The Age of Plastic

What’s left when the entire human race is dead?

Good question. Well, now we know: what’s left when the entire human race is dead? Fire alarms, that’s what.

There’s no one here to service them, there’s no one here to fix them after they go off. And, because they weren’t connected to the grid, they didn’t just shut up when the power went down. I know that sooner or later the batteries will run out, but I’ll probably be gone by then too.

It gets you to thinking though. Those fire alarms will last longer than I will. What does it say about the human race, when our warning systems outlive the ears they were meant to warn? It’s like the man who set his alarm clock for the morning, but never woke up. When the neighbours called the police, they found him there, the alarm clock still ringing, but his ticker gone.

When we’re all dead and rotting – and it won’t be long – the vultures (or whatever’s left) will get ear-ache picking over our bones.

Makes you wonder what else we’re leaving behind. What else seemed so important that we had to give it a life-expectancy ten times longer than our own?

Did you know that the first piece of synthetic polymer plastic wasn’t created until 1907? The plastic we used to make, before we started dying, had a life-expectancy of a thousand years. You’d have to go back to the Norman invasion of England to get an idea of how long a thousand years is. Just imagine if the Normans had made everything out of plastic instead of wood or metal or stone. Archaeology wouldn’t be so hard: it’d all still be here.

Except there wouldn’t have been any archaeologists around to find it. If the Normans had invented plastics, like we did, they’d have got themselves into this fine mess, like we did – and we wouldn’t have existed at all.

So should we be grateful that the Normans didn’t invent plastic? Grateful that we got the chance to live on earth, grateful that we were the ones who invented plastic? Grateful that – no matter that we wiped out fifty percent of the species on earth, including ourselves – at least we had the opportunity to live?

Maybe we should be. What difference does it make? The earth was bound to reject us sooner or later. No species lives forever. We’re not the first species to mine ourselves out of existence in an orgy of over-consumption either.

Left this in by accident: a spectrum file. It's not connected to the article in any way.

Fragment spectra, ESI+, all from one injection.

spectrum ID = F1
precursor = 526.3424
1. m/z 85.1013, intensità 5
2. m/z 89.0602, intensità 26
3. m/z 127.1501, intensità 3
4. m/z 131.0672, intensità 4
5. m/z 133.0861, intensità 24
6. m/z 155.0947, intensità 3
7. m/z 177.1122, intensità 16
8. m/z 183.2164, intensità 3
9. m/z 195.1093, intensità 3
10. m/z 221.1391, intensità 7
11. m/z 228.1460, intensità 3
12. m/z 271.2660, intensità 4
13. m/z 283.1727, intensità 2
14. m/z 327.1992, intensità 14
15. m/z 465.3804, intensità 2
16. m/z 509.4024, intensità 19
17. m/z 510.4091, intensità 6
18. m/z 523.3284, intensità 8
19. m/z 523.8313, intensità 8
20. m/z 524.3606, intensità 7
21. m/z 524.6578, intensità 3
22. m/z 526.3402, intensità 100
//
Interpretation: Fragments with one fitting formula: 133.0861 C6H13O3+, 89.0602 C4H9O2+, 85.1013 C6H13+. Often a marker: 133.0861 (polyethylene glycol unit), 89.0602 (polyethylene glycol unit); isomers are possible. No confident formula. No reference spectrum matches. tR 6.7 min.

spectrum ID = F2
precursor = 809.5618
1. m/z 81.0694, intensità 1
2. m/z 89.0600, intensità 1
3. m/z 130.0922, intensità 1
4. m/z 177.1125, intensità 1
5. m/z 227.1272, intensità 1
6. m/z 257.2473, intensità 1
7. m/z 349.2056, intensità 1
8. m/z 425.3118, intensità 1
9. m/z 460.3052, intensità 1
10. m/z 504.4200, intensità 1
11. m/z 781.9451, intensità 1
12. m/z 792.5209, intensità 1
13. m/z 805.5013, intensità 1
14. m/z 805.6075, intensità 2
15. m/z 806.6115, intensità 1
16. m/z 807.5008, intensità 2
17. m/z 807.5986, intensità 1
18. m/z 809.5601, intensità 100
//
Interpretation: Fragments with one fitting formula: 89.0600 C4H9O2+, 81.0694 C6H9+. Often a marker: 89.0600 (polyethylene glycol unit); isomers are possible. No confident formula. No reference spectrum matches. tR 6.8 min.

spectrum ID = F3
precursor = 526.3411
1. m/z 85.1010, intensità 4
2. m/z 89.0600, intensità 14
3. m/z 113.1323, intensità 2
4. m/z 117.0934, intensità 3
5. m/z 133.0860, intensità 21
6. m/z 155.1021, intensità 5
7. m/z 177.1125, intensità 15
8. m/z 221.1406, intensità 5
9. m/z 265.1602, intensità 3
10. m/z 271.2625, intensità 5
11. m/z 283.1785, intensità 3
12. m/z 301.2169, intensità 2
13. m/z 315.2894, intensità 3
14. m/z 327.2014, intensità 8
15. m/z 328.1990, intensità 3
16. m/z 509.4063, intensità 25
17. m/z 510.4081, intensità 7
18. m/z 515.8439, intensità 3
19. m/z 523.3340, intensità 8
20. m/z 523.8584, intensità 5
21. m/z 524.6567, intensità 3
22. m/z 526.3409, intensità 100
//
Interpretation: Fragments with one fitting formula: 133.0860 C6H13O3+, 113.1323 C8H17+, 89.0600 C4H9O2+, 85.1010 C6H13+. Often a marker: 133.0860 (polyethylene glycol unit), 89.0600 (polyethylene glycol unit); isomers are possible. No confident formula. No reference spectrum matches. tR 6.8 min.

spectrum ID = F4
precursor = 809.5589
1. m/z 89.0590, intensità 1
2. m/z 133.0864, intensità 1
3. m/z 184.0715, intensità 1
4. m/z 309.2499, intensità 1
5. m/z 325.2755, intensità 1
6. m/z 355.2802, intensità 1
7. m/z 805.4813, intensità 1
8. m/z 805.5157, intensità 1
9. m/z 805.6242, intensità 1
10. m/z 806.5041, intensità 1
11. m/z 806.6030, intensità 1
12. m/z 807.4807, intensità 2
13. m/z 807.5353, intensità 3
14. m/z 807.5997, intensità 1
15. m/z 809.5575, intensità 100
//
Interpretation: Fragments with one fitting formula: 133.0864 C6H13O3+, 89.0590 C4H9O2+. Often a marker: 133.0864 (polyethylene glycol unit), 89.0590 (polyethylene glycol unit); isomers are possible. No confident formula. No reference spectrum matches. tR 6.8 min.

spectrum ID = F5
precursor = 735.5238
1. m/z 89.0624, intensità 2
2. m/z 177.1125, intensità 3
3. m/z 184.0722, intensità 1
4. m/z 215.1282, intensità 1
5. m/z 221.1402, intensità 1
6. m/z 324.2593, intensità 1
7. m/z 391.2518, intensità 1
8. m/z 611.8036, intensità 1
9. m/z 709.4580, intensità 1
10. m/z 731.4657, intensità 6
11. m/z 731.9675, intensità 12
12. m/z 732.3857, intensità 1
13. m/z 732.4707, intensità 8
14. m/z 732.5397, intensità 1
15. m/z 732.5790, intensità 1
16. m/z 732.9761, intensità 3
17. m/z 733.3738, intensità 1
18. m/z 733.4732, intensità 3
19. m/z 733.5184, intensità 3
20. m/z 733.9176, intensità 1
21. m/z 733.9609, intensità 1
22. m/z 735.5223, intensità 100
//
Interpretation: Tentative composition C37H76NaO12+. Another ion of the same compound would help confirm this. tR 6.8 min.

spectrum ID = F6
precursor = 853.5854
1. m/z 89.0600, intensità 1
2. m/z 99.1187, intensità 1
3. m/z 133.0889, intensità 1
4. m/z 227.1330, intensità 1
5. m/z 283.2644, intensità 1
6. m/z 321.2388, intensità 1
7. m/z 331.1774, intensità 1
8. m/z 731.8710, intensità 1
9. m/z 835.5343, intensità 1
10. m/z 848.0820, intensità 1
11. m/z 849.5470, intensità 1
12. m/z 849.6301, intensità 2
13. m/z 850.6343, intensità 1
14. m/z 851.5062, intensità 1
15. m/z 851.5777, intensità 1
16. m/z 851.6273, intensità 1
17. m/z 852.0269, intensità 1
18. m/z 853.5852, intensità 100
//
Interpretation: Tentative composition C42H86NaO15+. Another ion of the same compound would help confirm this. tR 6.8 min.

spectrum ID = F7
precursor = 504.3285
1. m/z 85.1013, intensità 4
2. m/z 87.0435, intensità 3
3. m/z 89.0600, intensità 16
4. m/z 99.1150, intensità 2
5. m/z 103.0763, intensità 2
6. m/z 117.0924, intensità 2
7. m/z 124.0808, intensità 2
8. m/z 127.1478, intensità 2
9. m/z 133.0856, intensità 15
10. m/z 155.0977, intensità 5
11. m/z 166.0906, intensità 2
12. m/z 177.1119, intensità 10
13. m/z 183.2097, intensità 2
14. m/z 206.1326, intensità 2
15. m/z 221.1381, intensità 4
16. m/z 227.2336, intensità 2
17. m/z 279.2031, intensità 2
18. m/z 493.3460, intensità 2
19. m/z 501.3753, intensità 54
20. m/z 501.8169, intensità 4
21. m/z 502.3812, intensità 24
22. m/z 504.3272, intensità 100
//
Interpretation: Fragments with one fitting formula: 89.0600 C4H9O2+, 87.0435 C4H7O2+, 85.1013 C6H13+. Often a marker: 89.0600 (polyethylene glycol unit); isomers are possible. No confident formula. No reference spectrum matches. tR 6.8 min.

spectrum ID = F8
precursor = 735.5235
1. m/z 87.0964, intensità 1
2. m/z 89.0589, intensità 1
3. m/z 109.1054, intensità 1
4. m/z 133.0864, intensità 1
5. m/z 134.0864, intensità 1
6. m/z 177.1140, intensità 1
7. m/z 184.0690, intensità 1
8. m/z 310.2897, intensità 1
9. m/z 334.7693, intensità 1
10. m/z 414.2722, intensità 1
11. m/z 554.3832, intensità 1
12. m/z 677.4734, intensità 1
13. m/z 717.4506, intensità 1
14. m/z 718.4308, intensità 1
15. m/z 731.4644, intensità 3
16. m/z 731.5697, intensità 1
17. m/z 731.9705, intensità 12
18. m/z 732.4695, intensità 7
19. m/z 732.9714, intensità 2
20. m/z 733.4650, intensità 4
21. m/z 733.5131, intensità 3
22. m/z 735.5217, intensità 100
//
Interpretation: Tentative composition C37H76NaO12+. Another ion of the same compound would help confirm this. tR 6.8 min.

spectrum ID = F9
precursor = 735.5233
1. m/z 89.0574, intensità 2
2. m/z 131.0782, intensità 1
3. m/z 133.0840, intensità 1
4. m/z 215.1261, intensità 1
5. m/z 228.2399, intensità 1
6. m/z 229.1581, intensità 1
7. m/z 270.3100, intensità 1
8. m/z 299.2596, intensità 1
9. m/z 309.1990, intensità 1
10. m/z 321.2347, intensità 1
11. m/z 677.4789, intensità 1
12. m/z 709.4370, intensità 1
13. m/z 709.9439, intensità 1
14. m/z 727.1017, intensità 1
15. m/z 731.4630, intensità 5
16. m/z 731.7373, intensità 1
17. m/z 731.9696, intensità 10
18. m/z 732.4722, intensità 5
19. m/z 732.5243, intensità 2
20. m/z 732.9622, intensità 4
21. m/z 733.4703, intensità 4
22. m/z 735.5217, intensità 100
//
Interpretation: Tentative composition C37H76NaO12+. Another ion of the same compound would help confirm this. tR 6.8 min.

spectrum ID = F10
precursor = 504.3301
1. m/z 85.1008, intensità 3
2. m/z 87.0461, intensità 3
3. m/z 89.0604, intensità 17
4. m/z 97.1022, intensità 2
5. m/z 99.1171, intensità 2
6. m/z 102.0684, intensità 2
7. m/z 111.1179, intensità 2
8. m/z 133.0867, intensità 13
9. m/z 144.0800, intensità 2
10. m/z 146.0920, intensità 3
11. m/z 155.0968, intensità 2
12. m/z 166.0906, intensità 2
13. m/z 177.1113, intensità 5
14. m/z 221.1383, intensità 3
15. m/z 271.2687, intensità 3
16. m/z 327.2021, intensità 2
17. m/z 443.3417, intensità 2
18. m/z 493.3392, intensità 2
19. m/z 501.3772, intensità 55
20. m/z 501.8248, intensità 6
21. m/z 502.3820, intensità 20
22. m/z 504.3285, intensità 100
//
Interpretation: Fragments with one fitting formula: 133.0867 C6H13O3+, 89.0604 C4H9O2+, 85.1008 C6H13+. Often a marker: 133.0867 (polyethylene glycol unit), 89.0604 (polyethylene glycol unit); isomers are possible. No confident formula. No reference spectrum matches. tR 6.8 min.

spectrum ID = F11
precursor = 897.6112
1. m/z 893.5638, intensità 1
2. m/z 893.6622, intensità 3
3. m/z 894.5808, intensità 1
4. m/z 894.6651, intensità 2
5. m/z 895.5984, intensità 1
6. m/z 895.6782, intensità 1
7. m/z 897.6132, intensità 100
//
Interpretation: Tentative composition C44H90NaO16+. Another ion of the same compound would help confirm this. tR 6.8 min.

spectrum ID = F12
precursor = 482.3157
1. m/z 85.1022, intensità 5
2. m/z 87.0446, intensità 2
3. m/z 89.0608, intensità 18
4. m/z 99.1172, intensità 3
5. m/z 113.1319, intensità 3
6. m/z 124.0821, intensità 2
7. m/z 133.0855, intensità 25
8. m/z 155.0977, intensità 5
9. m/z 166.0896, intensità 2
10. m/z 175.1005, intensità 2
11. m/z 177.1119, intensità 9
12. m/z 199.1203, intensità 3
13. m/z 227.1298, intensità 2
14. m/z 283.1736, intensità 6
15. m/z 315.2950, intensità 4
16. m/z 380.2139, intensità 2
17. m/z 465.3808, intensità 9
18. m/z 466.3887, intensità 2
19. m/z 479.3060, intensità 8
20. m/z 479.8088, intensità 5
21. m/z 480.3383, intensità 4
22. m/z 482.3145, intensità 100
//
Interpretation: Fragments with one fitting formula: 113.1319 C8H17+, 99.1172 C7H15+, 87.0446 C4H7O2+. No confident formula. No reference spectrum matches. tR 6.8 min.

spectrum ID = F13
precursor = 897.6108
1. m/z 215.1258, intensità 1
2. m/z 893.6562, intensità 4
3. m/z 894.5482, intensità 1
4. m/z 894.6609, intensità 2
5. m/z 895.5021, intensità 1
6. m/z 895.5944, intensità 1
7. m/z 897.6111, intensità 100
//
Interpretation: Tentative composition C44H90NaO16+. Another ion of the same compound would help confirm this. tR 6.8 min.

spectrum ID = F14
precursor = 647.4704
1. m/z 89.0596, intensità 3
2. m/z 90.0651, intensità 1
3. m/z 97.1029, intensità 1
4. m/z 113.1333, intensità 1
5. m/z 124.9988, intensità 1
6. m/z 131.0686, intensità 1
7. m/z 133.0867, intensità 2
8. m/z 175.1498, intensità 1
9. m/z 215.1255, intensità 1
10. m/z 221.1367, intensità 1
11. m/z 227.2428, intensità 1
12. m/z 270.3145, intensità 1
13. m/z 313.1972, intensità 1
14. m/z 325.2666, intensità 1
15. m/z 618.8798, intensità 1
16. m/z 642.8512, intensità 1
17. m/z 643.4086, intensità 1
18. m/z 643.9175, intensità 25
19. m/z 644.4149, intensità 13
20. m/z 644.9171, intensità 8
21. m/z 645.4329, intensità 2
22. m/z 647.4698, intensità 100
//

Maybe we are the first species to talk about it at dinner parties, though. Maybe we are the first species to know what we’re doing to ourselves as we’re doing it to ourselves – and then to pass around the port.

We’re like the villain in a Bond film, who, with masochistic relish, informs 007 of the precise mechanism of his death and then walks away. Of course, that was always just a plot device to give James Bond enough time to escape from the villain’s snare. It’s not going to work that way for us. We’re doing it to ourselves, pressing the gas mask to our faces as we talk. We can’t walk away.

Strangely enough, though, I don’t care. And I’m not alone. Well, I am alone, but I wasn’t alone, clearly. No one cared, before they started dying, because it wasn’t real. No one could get a grip on the scale of the problem. I can’t blame any one else either. No one understood what we were doing in the age of plastic. And then, when we did understand, no one could control themselves.

We choose this, we wanted it.

Funny that, as the earth burns up, the only sound I can still hear is the sound of fire alarms.

Published by


David Charles is co-writer of BBC radio sitcom Foiled. He also writes for The Bike Project, Thighs of Steel, and the Elevate Festival. He blogs at

Leave a Reply

Your email address will not be published. Required fields are marked *

This site uses Akismet to reduce spam. Learn how your comment data is processed.